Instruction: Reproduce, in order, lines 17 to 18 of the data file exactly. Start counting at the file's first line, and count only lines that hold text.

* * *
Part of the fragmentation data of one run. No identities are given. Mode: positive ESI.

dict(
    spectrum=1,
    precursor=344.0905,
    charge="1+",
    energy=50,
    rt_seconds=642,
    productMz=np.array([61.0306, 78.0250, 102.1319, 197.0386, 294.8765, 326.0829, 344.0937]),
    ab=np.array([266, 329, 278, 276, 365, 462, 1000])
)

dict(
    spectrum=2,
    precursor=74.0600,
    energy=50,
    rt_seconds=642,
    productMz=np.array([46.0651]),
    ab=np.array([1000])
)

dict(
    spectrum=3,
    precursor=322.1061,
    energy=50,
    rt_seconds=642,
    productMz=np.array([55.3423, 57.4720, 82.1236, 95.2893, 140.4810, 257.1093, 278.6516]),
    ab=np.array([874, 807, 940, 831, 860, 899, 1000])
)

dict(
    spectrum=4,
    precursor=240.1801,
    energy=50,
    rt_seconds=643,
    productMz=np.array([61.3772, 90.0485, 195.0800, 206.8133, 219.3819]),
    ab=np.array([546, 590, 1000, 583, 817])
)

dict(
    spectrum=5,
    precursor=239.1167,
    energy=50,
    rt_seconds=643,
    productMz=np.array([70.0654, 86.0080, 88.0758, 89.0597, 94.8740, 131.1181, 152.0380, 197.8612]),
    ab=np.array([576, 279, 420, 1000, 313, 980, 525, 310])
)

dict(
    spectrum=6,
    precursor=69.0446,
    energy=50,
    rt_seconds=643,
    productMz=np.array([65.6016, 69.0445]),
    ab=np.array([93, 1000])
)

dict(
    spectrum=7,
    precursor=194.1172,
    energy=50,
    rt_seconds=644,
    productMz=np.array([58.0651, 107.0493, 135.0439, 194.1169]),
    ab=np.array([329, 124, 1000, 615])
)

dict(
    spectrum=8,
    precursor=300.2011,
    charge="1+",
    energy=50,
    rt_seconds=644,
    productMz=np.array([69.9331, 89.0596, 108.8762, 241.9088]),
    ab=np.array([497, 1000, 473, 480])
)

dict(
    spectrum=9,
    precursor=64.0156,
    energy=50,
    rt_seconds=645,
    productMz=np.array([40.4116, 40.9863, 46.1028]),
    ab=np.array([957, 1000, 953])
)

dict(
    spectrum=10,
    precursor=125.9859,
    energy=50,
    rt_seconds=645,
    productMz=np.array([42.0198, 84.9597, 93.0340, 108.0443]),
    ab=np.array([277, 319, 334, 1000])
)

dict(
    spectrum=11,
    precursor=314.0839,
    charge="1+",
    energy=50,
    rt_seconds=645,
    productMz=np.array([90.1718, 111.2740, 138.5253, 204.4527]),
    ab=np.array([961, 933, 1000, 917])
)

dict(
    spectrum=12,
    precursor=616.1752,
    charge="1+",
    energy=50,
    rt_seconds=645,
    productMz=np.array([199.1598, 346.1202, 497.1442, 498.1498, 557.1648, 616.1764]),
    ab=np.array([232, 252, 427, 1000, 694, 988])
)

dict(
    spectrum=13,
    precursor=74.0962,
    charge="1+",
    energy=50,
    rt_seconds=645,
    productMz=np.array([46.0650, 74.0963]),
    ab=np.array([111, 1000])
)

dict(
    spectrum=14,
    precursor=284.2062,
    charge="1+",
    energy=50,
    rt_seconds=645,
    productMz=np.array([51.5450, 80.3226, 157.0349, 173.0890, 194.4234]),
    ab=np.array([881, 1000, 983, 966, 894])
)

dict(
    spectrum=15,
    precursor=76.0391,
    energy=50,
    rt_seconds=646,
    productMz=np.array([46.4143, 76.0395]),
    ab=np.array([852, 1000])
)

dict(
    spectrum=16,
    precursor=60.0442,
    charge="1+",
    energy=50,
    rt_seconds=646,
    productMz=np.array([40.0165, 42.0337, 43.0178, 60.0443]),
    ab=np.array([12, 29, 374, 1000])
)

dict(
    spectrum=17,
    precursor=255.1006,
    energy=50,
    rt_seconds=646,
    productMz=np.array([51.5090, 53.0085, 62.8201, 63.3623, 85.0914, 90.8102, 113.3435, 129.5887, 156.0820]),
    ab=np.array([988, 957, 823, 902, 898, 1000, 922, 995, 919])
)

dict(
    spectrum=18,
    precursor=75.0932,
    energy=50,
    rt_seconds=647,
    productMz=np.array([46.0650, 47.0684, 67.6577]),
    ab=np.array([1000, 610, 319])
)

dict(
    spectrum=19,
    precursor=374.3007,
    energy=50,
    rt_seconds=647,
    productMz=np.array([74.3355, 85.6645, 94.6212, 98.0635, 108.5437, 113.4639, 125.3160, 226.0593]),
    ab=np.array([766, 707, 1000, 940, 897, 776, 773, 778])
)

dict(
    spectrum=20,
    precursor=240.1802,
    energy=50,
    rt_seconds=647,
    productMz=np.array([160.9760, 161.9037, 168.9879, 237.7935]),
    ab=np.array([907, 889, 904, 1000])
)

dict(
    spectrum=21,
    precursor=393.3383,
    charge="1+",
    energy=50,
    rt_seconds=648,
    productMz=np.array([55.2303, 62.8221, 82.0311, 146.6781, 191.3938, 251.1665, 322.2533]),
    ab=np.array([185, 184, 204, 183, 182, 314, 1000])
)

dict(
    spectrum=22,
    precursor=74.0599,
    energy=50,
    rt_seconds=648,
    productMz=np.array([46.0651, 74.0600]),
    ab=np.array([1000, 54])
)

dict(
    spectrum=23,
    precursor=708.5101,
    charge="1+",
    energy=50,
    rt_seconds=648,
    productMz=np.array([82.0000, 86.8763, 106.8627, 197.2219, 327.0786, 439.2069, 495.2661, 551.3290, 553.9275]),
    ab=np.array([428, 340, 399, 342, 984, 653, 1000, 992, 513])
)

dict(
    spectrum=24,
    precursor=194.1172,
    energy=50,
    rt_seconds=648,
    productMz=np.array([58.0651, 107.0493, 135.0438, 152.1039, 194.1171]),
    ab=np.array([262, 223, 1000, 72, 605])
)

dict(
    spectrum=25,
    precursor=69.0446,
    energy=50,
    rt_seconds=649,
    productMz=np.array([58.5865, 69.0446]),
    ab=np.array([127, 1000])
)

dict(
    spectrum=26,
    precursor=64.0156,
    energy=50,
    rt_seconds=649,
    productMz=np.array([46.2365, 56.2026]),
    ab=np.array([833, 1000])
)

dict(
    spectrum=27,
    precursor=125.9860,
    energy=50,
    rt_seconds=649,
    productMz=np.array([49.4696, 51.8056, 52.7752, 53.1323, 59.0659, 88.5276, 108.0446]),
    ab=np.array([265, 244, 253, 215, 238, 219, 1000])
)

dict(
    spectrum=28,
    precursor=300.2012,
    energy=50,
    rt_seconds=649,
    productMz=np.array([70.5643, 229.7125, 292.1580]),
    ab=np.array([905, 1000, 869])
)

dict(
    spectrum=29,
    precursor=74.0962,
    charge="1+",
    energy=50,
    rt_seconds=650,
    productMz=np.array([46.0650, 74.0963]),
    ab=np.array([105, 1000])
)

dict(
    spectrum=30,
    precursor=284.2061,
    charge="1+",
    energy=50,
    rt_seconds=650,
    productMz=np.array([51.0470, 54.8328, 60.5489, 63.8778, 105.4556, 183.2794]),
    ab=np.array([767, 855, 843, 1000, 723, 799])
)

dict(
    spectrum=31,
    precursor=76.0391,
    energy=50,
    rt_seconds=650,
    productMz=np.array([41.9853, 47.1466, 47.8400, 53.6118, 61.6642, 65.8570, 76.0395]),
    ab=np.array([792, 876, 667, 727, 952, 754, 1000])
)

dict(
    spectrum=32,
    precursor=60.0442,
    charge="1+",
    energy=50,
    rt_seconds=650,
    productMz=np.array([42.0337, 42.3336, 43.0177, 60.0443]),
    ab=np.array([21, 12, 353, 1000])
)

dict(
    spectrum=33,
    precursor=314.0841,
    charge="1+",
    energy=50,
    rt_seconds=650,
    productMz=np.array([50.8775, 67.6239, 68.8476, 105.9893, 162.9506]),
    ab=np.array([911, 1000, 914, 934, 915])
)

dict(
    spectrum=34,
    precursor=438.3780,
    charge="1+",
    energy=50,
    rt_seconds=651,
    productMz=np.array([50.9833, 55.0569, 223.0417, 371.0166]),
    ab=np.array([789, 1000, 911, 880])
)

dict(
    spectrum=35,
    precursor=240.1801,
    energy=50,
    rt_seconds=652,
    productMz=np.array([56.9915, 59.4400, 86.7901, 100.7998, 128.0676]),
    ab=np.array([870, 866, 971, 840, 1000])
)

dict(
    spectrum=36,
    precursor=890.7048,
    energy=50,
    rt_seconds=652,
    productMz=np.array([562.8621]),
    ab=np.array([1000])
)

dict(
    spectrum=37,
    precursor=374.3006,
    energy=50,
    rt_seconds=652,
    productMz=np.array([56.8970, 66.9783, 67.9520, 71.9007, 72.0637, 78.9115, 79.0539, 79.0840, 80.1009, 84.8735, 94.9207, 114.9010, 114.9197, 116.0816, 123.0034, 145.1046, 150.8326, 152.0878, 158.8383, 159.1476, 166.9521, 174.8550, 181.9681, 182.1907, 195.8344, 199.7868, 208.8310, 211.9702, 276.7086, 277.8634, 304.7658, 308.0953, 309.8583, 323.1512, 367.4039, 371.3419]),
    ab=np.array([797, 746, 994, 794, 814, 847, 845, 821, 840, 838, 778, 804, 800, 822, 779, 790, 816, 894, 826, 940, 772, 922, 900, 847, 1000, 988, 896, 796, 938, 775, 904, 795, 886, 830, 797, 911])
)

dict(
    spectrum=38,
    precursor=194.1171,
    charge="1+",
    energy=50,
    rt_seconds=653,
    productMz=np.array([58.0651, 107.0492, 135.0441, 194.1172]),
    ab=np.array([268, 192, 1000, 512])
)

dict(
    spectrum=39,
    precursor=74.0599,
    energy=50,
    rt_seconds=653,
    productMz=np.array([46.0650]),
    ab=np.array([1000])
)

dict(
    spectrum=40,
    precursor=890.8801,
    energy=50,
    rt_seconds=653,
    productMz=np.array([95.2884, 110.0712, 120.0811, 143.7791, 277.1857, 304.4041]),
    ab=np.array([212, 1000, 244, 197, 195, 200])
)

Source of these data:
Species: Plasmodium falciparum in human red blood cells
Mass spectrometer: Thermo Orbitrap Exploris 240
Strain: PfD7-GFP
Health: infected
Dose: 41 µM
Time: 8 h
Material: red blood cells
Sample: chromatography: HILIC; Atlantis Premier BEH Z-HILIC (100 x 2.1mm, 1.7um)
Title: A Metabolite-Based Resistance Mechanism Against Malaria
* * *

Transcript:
    ab=np.array([1000])
)